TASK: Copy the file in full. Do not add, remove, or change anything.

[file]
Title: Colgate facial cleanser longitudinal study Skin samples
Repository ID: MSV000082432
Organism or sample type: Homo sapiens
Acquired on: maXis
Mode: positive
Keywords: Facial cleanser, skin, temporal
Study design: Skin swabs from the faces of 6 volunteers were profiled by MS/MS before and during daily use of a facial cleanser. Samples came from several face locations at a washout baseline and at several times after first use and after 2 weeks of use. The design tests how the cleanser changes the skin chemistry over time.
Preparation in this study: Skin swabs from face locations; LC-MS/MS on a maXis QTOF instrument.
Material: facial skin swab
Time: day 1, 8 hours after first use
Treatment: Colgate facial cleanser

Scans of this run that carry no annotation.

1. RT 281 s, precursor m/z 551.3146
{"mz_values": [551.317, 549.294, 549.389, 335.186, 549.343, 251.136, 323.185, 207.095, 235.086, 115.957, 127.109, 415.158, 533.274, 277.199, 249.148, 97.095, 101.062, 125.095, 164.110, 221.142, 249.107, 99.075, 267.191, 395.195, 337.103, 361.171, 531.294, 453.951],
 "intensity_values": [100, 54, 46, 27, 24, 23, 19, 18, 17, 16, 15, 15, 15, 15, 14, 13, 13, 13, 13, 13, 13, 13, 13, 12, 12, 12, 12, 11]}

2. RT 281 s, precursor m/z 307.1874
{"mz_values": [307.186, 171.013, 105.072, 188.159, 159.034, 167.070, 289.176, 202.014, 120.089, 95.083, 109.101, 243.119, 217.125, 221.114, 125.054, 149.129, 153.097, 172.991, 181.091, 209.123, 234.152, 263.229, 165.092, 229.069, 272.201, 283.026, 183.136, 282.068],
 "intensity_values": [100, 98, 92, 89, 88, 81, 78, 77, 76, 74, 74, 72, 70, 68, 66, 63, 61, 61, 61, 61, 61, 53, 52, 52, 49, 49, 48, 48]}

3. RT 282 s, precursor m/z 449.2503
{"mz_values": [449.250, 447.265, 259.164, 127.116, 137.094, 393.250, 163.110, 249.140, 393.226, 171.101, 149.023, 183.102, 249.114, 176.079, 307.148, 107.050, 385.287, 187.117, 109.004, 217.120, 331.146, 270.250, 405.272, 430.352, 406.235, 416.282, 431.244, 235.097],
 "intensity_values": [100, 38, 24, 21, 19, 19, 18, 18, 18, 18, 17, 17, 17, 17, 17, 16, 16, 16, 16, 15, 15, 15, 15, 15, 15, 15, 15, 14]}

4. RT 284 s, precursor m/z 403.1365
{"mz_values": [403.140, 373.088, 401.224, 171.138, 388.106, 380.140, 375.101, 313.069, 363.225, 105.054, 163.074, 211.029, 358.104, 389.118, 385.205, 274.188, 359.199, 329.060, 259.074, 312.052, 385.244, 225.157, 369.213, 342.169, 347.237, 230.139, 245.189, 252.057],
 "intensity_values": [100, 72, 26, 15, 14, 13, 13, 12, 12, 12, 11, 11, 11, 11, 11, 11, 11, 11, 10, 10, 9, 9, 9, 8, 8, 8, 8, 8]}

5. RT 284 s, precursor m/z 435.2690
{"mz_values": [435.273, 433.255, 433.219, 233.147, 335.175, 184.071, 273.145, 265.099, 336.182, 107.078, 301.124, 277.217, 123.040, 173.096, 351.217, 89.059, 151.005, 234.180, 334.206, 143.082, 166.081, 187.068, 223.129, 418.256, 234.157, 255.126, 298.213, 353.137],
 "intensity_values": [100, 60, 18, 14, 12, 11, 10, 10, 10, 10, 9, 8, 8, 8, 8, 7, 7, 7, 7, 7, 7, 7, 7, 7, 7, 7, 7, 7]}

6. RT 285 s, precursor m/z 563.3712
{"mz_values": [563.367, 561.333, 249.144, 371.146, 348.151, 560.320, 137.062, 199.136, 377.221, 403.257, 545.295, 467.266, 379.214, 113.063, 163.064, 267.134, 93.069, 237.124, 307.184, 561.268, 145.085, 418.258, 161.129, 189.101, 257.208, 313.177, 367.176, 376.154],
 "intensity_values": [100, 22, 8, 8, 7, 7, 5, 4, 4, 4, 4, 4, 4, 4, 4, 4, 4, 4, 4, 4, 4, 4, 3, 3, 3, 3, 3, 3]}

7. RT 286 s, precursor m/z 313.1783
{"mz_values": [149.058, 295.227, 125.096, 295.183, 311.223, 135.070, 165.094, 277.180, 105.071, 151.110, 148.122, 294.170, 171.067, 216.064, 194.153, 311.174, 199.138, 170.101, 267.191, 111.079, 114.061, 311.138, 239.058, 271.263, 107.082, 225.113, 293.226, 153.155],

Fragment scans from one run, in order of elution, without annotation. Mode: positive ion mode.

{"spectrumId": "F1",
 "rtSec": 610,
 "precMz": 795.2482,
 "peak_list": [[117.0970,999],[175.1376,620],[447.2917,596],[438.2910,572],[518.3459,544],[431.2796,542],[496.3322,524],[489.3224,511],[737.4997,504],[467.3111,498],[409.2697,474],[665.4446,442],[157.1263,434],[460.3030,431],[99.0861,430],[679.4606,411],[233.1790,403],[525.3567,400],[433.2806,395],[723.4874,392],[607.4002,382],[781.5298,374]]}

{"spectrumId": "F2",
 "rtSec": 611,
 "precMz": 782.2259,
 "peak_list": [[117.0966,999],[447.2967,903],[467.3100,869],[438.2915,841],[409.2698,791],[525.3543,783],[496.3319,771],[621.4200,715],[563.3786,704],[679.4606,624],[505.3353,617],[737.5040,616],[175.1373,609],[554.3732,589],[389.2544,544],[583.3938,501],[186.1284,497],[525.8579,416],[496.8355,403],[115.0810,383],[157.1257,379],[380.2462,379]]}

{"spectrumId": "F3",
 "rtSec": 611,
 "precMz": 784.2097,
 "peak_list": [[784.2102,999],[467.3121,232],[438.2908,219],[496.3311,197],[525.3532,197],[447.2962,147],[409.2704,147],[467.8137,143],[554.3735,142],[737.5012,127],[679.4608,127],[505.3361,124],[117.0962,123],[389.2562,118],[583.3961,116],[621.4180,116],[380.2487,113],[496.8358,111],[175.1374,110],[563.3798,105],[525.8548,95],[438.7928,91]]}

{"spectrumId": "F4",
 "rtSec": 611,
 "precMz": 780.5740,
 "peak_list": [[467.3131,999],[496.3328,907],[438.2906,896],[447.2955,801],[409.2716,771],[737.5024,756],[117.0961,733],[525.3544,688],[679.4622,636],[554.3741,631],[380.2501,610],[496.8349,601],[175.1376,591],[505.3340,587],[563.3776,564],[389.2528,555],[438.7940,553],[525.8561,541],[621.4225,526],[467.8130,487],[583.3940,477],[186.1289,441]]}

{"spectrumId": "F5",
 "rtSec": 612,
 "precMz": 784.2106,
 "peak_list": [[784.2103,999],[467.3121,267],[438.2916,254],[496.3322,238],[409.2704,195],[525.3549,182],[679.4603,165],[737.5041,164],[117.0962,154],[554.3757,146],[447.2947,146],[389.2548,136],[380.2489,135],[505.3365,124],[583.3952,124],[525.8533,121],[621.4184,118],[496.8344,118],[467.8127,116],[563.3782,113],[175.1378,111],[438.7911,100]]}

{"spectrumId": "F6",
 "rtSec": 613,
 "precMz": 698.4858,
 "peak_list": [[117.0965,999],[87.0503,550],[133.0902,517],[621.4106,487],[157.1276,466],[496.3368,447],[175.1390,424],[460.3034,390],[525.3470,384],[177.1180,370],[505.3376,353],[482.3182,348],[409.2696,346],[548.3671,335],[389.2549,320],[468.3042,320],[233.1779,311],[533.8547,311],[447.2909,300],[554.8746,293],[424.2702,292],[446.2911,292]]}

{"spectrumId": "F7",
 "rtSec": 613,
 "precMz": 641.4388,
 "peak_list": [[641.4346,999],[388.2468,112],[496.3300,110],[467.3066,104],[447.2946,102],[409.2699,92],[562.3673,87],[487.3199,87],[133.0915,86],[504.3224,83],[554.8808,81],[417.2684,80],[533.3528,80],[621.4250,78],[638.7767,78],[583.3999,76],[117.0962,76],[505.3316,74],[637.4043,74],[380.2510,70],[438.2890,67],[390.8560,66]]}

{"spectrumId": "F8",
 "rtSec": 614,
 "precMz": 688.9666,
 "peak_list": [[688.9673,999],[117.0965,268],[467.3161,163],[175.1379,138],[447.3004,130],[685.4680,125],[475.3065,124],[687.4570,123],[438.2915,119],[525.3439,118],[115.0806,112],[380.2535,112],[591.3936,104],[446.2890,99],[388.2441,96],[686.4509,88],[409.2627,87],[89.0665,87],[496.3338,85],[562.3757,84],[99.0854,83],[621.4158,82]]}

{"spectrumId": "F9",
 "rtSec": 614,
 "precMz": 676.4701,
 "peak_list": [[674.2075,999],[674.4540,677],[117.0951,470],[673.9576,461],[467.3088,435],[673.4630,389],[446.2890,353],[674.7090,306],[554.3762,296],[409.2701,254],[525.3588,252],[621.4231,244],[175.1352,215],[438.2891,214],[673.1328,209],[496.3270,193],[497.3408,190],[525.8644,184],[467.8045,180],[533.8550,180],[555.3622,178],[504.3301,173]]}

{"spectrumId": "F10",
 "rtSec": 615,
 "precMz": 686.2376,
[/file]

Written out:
Title: Colgate facial cleanser longitudinal study Skin samples
Repository ID: MSV000082432
Organism or sample type: Homo sapiens
Acquired on: maXis
Mode: positive
Keywords: Facial cleanser, skin, temporal
Study design: Skin swabs from the faces of 6 volunteers were profiled by MS/MS before and during daily use of a facial cleanser. Samples came from several face locations at a washout baseline and at several times after first use and after 2 weeks of use. The design tests how the cleanser changes the skin chemistry over time.
Preparation in this study: Skin swabs from face locations; LC-MS/MS on a maXis QTOF instrument.
Material: facial skin swab
Time: day 1, 8 hours after first use
Treatment: Colgate facial cleanser

Scans of this run that carry no annotation.

1. RT 281 s, precursor m/z 551.3146
{"mz_values": [551.317, 549.294, 549.389, 335.186, 549.343, 251.136, 323.185, 207.095, 235.086, 115.957, 127.109, 415.158, 533.274, 277.199, 249.148, 97.095, 101.062, 125.095, 164.110, 221.142, 249.107, 99.075, 267.191, 395.195, 337.103, 361.171, 531.294, 453.951],
 "intensity_values": [100, 54, 46, 27, 24, 23, 19, 18, 17, 16, 15, 15, 15, 15, 14, 13, 13, 13, 13, 13, 13, 13, 13, 12, 12, 12, 12, 11]}

2. RT 281 s, precursor m/z 307.1874
{"mz_values": [307.186, 171.013, 105.072, 188.159, 159.034, 167.070, 289.176, 202.014, 120.089, 95.083, 109.101, 243.119, 217.125, 221.114, 125.054, 149.129, 153.097, 172.991, 181.091, 209.123, 234.152, 263.229, 165.092, 229.069, 272.201, 283.026, 183.136, 282.068],
 "intensity_values": [100, 98, 92, 89, 88, 81, 78, 77, 76, 74, 74, 72, 70, 68, 66, 63, 61, 61, 61, 61, 61, 53, 52, 52, 49, 49, 48, 48]}

3. RT 282 s, precursor m/z 449.2503
{"mz_values": [449.250, 447.265, 259.164, 127.116, 137.094, 393.250, 163.110, 249.140, 393.226, 171.101, 149.023, 183.102, 249.114, 176.079, 307.148, 107.050, 385.287, 187.117, 109.004, 217.120, 331.146, 270.250, 405.272, 430.352, 406.235, 416.282, 431.244, 235.097],
 "intensity_values": [100, 38, 24, 21, 19, 19, 18, 18, 18, 18, 17, 17, 17, 17, 17, 16, 16, 16, 16, 15, 15, 15, 15, 15, 15, 15, 15, 14]}

4. RT 284 s, precursor m/z 403.1365
{"mz_values": [403.140, 373.088, 401.224, 171.138, 388.106, 380.140, 375.101, 313.069, 363.225, 105.054, 163.074, 211.029, 358.104, 389.118, 385.205, 274.188, 359.199, 329.060, 259.074, 312.052, 385.244, 225.157, 369.213, 342.169, 347.237, 230.139, 245.189, 252.057],
 "intensity_values": [100, 72, 26, 15, 14, 13, 13, 12, 12, 12, 11, 11, 11, 11, 11, 11, 11, 11, 10, 10, 9, 9, 9, 8, 8, 8, 8, 8]}

5. RT 284 s, precursor m/z 435.2690
{"mz_values": [435.273, 433.255, 433.219, 233.147, 335.175, 184.071, 273.145, 265.099, 336.182, 107.078, 301.124, 277.217, 123.040, 173.096, 351.217, 89.059, 151.005, 234.180, 334.206, 143.082, 166.081, 187.068, 223.129, 418.256, 234.157, 255.126, 298.213, 353.137],
 "intensity_values": [100, 60, 18, 14, 12, 11, 10, 10, 10, 10, 9, 8, 8, 8, 8, 7, 7, 7, 7, 7, 7, 7, 7, 7, 7, 7, 7, 7]}

6. RT 285 s, precursor m/z 563.3712
{"mz_values": [563.367, 561.333, 249.144, 371.146, 348.151, 560.320, 137.062, 199.136, 377.221, 403.257, 545.295, 467.266, 379.214, 113.063, 163.064, 267.134, 93.069, 237.124, 307.184, 561.268, 145.085, 418.258, 161.129, 189.101, 257.208, 313.177, 367.176, 376.154],
 "intensity_values": [100, 22, 8, 8, 7, 7, 5, 4, 4, 4, 4, 4, 4, 4, 4, 4, 4, 4, 4, 4, 4, 4, 3, 3, 3, 3, 3, 3]}

7. RT 286 s, precursor m/z 313.1783
{"mz_values": [149.058, 295.227, 125.096, 295.183, 311.223, 135.070, 165.094, 277.180, 105.071, 151.110, 148.122, 294.170, 171.067, 216.064, 194.153, 311.174, 199.138, 170.101, 267.191, 111.079, 114.061, 311.138, 239.058, 271.263, 107.082, 225.113, 293.226, 153.155],

Fragment scans from one run, in order of elution, without annotation. Mode: positive ion mode.

{"spectrumId": "F1",
 "rtSec": 610,
 "precMz": 795.2482,
 "peak_list": [[117.0970,999],[175.1376,620],[447.2917,596],[438.2910,572],[518.3459,544],[431.2796,542],[496.3322,524],[489.3224,511],[737.4997,504],[467.3111,498],[409.2697,474],[665.4446,442],[157.1263,434],[460.3030,431],[99.0861,430],[679.4606,411],[233.1790,403],[525.3567,400],[433.2806,395],[723.4874,392],[607.4002,382],[781.5298,374]]}

{"spectrumId": "F2",
 "rtSec": 611,
 "precMz": 782.2259,
 "peak_list": [[117.0966,999],[447.2967,903],[467.3100,869],[438.2915,841],[409.2698,791],[525.3543,783],[496.3319,771],[621.4200,715],[563.3786,704],[679.4606,624],[505.3353,617],[737.5040,616],[175.1373,609],[554.3732,589],[389.2544,544],[583.3938,501],[186.1284,497],[525.8579,416],[496.8355,403],[115.0810,383],[157.1257,379],[380.2462,379]]}

{"spectrumId": "F3",
 "rtSec": 611,
 "precMz": 784.2097,
 "peak_list": [[784.2102,999],[467.3121,232],[438.2908,219],[496.3311,197],[525.3532,197],[447.2962,147],[409.2704,147],[467.8137,143],[554.3735,142],[737.5012,127],[679.4608,127],[505.3361,124],[117.0962,123],[389.2562,118],[583.3961,116],[621.4180,116],[380.2487,113],[496.8358,111],[175.1374,110],[563.3798,105],[525.8548,95],[438.7928,91]]}

{"spectrumId": "F4",
 "rtSec": 611,
 "precMz": 780.5740,
 "peak_list": [[467.3131,999],[496.3328,907],[438.2906,896],[447.2955,801],[409.2716,771],[737.5024,756],[117.0961,733],[525.3544,688],[679.4622,636],[554.3741,631],[380.2501,610],[496.8349,601],[175.1376,591],[505.3340,587],[563.3776,564],[389.2528,555],[438.7940,553],[525.8561,541],[621.4225,526],[467.8130,487],[583.3940,477],[186.1289,441]]}

{"spectrumId": "F5",
 "rtSec": 612,
 "precMz": 784.2106,
 "peak_list": [[784.2103,999],[467.3121,267],[438.2916,254],[496.3322,238],[409.2704,195],[525.3549,182],[679.4603,165],[737.5041,164],[117.0962,154],[554.3757,146],[447.2947,146],[389.2548,136],[380.2489,135],[505.3365,124],[583.3952,124],[525.8533,121],[621.4184,118],[496.8344,118],[467.8127,116],[563.3782,113],[175.1378,111],[438.7911,100]]}

{"spectrumId": "F6",
 "rtSec": 613,
 "precMz": 698.4858,
 "peak_list": [[117.0965,999],[87.0503,550],[133.0902,517],[621.4106,487],[157.1276,466],[496.3368,447],[175.1390,424],[460.3034,390],[525.3470,384],[177.1180,370],[505.3376,353],[482.3182,348],[409.2696,346],[548.3671,335],[389.2549,320],[468.3042,320],[233.1779,311],[533.8547,311],[447.2909,300],[554.8746,293],[424.2702,292],[446.2911,292]]}

{"spectrumId": "F7",
 "rtSec": 613,
 "precMz": 641.4388,
 "peak_list": [[641.4346,999],[388.2468,112],[496.3300,110],[467.3066,104],[447.2946,102],[409.2699,92],[562.3673,87],[487.3199,87],[133.0915,86],[504.3224,83],[554.8808,81],[417.2684,80],[533.3528,80],[621.4250,78],[638.7767,78],[583.3999,76],[117.0962,76],[505.3316,74],[637.4043,74],[380.2510,70],[438.2890,67],[390.8560,66]]}

{"spectrumId": "F8",
 "rtSec": 614,
 "precMz": 688.9666,
 "peak_list": [[688.9673,999],[117.0965,268],[467.3161,163],[175.1379,138],[447.3004,130],[685.4680,125],[475.3065,124],[687.4570,123],[438.2915,119],[525.3439,118],[115.0806,112],[380.2535,112],[591.3936,104],[446.2890,99],[388.2441,96],[686.4509,88],[409.2627,87],[89.0665,87],[496.3338,85],[562.3757,84],[99.0854,83],[621.4158,82]]}

{"spectrumId": "F9",
 "rtSec": 614,
 "precMz": 676.4701,
 "peak_list": [[674.2075,999],[674.4540,677],[117.0951,470],[673.9576,461],[467.3088,435],[673.4630,389],[446.2890,353],[674.7090,306],[554.3762,296],[409.2701,254],[525.3588,252],[621.4231,244],[175.1352,215],[438.2891,214],[673.1328,209],[496.3270,193],[497.3408,190],[525.8644,184],[467.8045,180],[533.8550,180],[555.3622,178],[504.3301,173]]}

{"spectrumId": "F10",
 "rtSec": 615,
 "precMz": 686.2376,